Command of the Day: cat

What a great name for a tool. Funny enough, there is a dog command, but it’s not installed by default. The original cat came with Unix version 1 in November 1971, and it replaced an older command called pr. Believe it or not, chances are, the pr command is on your machine today! That’s a new one on me. The pr command has a different output format than cat, making it a bit “prettier” because it offers a pagination filter. Anyway, back to cat
/usr/bin/cat ⏎ 

Command of the Day: sort

Probably should have done this in opposite order, as a precursor to the uniq command. But who cares. If you’ve follwed yesterday’s post, then you’ve had some exposure to the sort command. Let’s dive into it and get some more use out of it!
/usr/bin/cat ⏎ 

Command of the Day: uniq

Finding uniquiness in a list! Remove duplicates, print duplicated, show only duplicates…the possibilities are endless! Well, actually there is a finite number of posibilities, but that involves combinatorics. And I’m too lazy for that right now. Anyway… uniq is pretty slick. Check it out!
/usr/bin/cat ⏎ 

Command of the Day: tail

If you saw yesterday’s Command of the Day about head then you prolly saw this coming.
/usr/bin/cat ⏎ 

Command of the Day: head

I think it’s safe to say that head was one of the first Unix commands I learned. Definitely up there with cd, ls, and rm. Although, I find myself using its converse utility tail much more often, digging into this reminded me how useful the head command actually is. Even if you’ve used this a million times before, I hope you can gain something out of this.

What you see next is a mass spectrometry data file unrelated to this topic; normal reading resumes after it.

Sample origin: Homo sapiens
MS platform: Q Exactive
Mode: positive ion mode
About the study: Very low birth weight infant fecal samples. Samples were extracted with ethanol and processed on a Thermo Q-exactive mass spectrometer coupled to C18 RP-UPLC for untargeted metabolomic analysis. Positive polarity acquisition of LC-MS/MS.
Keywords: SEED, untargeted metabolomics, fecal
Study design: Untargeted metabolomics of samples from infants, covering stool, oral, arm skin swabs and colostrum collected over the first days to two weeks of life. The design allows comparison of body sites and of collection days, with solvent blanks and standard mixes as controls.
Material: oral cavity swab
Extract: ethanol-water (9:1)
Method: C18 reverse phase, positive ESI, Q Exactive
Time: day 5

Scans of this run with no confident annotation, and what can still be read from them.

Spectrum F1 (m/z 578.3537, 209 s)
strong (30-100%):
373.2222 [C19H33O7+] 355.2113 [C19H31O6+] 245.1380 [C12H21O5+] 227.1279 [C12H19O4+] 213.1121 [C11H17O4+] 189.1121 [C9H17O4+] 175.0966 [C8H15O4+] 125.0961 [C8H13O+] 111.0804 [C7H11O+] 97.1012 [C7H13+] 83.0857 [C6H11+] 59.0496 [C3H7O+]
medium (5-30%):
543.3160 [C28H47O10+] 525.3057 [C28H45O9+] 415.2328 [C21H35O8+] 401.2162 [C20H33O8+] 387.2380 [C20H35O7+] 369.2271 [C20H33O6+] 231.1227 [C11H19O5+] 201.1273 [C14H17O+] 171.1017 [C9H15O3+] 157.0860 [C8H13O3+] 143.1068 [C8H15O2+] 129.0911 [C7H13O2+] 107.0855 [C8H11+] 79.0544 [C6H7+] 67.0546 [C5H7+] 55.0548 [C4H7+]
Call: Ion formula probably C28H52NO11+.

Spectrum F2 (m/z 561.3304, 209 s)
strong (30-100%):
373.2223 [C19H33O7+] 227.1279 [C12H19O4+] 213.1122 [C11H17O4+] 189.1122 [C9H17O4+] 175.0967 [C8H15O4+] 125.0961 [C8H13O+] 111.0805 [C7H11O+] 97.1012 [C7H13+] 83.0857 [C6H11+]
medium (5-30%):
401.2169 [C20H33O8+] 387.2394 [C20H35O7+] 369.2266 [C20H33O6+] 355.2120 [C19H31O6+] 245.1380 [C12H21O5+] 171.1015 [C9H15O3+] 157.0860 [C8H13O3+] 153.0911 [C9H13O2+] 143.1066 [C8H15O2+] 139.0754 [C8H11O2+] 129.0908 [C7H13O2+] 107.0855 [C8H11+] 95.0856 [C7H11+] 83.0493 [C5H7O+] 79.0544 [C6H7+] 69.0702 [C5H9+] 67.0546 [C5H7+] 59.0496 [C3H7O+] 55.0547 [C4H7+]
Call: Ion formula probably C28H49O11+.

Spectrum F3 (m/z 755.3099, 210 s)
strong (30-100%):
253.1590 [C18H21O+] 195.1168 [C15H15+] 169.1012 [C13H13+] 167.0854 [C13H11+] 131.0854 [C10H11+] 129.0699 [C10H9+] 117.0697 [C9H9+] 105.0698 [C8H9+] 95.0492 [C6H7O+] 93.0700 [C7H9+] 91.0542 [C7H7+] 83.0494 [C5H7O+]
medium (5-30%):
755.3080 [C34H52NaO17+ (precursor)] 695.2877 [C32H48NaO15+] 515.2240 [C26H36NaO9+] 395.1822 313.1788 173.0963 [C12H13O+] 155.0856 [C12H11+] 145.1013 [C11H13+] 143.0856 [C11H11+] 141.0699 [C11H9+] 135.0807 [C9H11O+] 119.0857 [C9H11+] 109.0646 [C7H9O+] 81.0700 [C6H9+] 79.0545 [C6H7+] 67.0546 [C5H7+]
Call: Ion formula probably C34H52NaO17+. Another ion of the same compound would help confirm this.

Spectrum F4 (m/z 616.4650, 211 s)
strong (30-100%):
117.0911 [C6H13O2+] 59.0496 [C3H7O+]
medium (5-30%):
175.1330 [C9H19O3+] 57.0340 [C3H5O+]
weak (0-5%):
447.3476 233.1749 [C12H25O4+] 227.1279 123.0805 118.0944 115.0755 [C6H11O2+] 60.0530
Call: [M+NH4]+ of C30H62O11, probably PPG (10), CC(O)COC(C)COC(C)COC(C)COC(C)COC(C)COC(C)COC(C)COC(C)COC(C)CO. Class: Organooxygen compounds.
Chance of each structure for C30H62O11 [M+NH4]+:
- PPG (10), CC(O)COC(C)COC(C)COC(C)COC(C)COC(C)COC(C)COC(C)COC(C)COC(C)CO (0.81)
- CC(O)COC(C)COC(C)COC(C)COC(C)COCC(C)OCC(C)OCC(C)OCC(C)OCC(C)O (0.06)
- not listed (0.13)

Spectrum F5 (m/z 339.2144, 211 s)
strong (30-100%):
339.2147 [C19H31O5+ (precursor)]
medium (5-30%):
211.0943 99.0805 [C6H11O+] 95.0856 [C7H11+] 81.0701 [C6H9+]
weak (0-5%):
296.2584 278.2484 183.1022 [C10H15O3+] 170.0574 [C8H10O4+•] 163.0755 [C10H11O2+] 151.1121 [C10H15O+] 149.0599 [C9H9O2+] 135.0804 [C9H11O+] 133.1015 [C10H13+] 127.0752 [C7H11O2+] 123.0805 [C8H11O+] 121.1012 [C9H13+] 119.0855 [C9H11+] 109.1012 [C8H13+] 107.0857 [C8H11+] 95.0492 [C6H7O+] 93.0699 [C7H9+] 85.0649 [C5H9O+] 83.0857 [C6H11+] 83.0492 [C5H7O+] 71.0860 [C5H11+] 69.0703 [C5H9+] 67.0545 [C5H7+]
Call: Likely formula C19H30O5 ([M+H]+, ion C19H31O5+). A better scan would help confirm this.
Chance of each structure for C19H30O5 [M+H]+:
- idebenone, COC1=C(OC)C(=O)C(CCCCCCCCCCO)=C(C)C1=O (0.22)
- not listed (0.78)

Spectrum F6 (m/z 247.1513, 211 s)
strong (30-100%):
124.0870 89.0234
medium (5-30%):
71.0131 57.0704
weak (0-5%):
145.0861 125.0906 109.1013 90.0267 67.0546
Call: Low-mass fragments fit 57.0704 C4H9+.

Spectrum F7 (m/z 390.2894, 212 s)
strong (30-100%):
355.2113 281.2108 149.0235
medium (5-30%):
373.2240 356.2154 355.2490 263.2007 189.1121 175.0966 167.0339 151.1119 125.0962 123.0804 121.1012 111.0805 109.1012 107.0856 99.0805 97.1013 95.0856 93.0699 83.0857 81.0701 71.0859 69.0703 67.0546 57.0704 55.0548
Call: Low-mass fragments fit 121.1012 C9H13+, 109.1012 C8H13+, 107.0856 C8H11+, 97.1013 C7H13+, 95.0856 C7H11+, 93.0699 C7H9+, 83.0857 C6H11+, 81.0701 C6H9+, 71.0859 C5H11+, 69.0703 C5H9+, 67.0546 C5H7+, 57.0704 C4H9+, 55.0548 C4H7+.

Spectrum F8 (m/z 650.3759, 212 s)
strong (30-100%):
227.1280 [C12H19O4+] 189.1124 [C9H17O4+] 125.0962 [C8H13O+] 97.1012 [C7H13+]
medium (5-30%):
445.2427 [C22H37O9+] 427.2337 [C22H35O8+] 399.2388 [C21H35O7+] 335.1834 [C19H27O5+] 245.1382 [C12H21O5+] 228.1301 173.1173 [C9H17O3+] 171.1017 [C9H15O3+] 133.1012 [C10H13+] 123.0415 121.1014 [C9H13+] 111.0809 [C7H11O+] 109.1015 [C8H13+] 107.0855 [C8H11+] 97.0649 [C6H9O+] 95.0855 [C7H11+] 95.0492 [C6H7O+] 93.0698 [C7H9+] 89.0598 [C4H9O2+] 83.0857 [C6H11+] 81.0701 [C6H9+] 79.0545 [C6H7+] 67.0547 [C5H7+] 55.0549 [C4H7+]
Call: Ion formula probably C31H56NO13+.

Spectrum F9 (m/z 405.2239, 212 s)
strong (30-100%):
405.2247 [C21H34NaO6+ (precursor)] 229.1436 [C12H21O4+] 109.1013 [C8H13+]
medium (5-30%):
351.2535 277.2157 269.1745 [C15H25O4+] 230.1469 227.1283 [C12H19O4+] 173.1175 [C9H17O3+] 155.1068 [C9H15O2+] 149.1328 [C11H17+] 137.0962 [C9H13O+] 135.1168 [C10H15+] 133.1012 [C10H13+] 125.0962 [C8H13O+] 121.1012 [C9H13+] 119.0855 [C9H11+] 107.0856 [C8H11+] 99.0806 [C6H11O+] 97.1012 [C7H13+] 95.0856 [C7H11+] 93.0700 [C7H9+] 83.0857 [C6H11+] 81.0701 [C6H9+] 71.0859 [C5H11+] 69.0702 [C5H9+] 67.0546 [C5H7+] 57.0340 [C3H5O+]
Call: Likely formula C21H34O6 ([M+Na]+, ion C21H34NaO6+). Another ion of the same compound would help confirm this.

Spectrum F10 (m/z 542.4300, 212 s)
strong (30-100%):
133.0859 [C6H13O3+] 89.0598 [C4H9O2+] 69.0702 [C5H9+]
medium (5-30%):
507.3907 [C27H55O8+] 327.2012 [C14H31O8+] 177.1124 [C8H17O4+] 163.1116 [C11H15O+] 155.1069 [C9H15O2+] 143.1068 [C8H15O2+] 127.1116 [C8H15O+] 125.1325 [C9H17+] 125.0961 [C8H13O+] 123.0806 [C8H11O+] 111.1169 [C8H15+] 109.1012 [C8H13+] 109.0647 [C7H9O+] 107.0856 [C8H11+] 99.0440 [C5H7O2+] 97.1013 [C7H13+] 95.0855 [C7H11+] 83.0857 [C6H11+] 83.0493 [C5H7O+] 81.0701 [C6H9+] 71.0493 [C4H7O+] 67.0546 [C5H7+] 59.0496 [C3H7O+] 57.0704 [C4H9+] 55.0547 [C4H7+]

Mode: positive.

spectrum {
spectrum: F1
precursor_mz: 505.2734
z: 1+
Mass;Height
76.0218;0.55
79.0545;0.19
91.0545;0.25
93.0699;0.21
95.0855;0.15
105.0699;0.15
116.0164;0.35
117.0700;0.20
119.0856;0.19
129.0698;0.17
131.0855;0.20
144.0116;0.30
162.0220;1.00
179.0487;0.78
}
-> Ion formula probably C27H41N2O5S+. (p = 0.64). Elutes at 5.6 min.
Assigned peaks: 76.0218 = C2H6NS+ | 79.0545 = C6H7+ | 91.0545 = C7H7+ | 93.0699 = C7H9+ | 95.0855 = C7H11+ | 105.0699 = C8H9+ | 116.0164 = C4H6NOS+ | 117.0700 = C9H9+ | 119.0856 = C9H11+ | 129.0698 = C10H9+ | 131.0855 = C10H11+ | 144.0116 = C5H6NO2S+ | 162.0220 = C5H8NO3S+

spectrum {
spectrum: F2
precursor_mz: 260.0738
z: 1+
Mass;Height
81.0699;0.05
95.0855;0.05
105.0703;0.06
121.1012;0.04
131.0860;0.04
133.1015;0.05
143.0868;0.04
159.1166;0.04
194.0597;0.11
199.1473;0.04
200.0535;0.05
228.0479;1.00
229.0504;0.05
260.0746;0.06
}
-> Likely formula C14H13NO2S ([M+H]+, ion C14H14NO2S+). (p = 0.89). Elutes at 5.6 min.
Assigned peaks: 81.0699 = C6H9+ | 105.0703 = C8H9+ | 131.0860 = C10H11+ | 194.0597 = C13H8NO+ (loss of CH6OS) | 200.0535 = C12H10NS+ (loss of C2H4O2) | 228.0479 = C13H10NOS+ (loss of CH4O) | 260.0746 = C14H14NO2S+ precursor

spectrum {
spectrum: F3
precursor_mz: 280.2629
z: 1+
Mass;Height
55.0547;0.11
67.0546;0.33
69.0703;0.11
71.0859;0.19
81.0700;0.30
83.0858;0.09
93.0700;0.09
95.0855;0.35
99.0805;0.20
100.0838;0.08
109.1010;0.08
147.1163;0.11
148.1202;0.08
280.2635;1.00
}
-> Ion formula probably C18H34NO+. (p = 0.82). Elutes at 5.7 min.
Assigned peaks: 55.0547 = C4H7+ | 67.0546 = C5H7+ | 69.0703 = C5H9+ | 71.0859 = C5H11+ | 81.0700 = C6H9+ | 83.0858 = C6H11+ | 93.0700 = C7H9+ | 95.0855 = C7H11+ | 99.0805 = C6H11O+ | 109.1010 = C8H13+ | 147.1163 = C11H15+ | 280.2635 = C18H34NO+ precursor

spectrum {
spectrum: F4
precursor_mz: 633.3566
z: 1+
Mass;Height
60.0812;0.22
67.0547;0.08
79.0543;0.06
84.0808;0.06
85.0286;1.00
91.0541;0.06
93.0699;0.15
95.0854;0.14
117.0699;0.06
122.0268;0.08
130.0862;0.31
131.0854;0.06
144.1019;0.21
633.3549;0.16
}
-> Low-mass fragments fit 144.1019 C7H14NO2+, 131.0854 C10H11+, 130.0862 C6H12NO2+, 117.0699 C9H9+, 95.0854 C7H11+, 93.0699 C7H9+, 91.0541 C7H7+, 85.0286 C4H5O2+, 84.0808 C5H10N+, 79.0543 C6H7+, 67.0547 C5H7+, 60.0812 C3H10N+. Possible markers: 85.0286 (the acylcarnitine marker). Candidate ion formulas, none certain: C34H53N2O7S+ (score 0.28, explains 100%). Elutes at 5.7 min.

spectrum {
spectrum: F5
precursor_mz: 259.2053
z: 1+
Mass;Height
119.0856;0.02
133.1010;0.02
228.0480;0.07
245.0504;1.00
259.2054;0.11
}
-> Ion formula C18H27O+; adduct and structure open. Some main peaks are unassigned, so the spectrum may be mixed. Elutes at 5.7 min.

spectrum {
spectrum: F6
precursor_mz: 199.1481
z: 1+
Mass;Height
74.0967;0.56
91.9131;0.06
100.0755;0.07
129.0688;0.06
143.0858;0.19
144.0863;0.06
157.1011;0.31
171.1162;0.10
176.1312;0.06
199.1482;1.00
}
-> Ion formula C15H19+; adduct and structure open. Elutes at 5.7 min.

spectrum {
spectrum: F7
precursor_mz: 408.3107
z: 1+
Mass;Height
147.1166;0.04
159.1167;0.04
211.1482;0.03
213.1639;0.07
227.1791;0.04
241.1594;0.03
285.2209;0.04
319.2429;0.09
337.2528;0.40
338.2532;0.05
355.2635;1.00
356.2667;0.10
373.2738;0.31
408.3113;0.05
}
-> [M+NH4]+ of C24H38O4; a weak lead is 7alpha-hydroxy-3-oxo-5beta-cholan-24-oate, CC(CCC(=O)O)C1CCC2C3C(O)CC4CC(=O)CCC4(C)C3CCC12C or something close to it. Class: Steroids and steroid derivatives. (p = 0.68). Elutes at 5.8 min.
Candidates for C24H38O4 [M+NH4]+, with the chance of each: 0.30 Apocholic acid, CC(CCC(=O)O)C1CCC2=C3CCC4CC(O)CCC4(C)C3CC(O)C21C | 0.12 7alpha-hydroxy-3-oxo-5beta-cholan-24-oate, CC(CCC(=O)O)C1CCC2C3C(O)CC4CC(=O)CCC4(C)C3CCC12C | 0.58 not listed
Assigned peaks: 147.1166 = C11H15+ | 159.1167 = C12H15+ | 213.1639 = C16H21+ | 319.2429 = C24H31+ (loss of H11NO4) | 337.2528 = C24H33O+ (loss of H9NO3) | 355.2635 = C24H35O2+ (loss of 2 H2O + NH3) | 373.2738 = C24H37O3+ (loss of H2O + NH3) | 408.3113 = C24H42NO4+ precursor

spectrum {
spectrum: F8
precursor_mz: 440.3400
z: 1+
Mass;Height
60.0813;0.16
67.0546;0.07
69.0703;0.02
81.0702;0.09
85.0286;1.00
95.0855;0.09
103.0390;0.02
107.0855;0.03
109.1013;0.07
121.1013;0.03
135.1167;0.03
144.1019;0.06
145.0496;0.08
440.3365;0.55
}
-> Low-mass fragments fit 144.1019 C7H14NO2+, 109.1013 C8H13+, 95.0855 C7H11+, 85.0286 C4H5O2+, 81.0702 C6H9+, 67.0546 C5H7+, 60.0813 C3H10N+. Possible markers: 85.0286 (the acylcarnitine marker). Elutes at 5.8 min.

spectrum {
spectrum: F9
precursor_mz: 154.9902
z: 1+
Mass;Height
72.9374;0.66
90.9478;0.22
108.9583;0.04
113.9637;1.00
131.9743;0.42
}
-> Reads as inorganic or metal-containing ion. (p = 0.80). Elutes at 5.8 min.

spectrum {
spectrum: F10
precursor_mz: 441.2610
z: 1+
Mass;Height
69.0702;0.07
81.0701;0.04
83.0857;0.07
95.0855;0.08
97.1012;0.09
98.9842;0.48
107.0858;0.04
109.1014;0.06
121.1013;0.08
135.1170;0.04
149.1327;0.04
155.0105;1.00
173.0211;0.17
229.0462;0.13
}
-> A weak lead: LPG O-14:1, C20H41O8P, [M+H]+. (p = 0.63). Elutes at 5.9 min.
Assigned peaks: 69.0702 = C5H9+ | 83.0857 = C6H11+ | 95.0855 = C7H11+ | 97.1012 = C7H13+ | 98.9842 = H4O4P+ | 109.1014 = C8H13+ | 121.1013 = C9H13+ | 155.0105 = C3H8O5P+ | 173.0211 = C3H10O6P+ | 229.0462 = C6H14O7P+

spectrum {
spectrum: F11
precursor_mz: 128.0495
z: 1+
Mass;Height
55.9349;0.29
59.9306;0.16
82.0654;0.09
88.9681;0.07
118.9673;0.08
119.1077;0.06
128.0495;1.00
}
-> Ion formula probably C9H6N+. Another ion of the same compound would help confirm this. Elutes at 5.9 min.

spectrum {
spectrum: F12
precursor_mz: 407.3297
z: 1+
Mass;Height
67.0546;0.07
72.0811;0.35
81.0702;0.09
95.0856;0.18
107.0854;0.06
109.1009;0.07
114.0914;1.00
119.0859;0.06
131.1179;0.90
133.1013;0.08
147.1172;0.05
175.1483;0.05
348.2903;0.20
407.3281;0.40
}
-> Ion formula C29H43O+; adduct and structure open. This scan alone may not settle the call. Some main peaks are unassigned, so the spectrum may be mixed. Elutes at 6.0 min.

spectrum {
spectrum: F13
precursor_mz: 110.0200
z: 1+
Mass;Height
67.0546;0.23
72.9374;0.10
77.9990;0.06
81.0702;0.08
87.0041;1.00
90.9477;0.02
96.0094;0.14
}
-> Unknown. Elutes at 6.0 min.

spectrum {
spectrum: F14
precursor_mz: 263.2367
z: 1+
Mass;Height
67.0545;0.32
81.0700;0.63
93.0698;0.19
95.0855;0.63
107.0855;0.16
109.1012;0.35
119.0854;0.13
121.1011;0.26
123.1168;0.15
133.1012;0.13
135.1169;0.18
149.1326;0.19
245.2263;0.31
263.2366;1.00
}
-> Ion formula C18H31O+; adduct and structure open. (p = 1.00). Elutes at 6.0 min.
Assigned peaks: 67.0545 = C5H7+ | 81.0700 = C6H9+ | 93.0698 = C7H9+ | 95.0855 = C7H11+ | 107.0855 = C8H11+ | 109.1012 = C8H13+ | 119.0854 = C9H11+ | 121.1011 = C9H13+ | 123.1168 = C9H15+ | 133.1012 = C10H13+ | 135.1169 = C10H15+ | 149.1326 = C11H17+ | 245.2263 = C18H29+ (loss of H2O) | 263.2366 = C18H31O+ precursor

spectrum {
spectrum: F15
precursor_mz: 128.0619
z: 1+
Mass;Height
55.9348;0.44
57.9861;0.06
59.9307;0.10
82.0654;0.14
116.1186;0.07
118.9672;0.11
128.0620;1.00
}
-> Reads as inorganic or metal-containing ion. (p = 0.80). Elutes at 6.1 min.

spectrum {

/usr/bin/cat ⏎ 

Command of the Day: wc

The wc command (or word-count), is another one of those gems that I find myself using more often in scripts than I expect. The initial release was in November of ‘71 (48 years ago!) and a release has been part of the Free Software Foundation since 1985. Perhaps even more amazing, is that it continues to be developed today! At this time of writing wc has had three commits directly related to it within the past year.
/usr/bin/cat ⏎ 

Command of the Day: true and false

Thought about doing this as two separate blog posts, but soon realized it would probably be the same post twice. As a software engineer, I deal with boolean values everyday. But never really thought about having boolean programs. Also, why would you want to make them into an entire program?
/usr/bin/cat ⏎ 

Command of the Day: yes

I wanted to start out this series with a command that’s included in the coreutils that I don’t think enough people utilize (or probably know about). Yes, the yes command.
/usr/bin/cat ⏎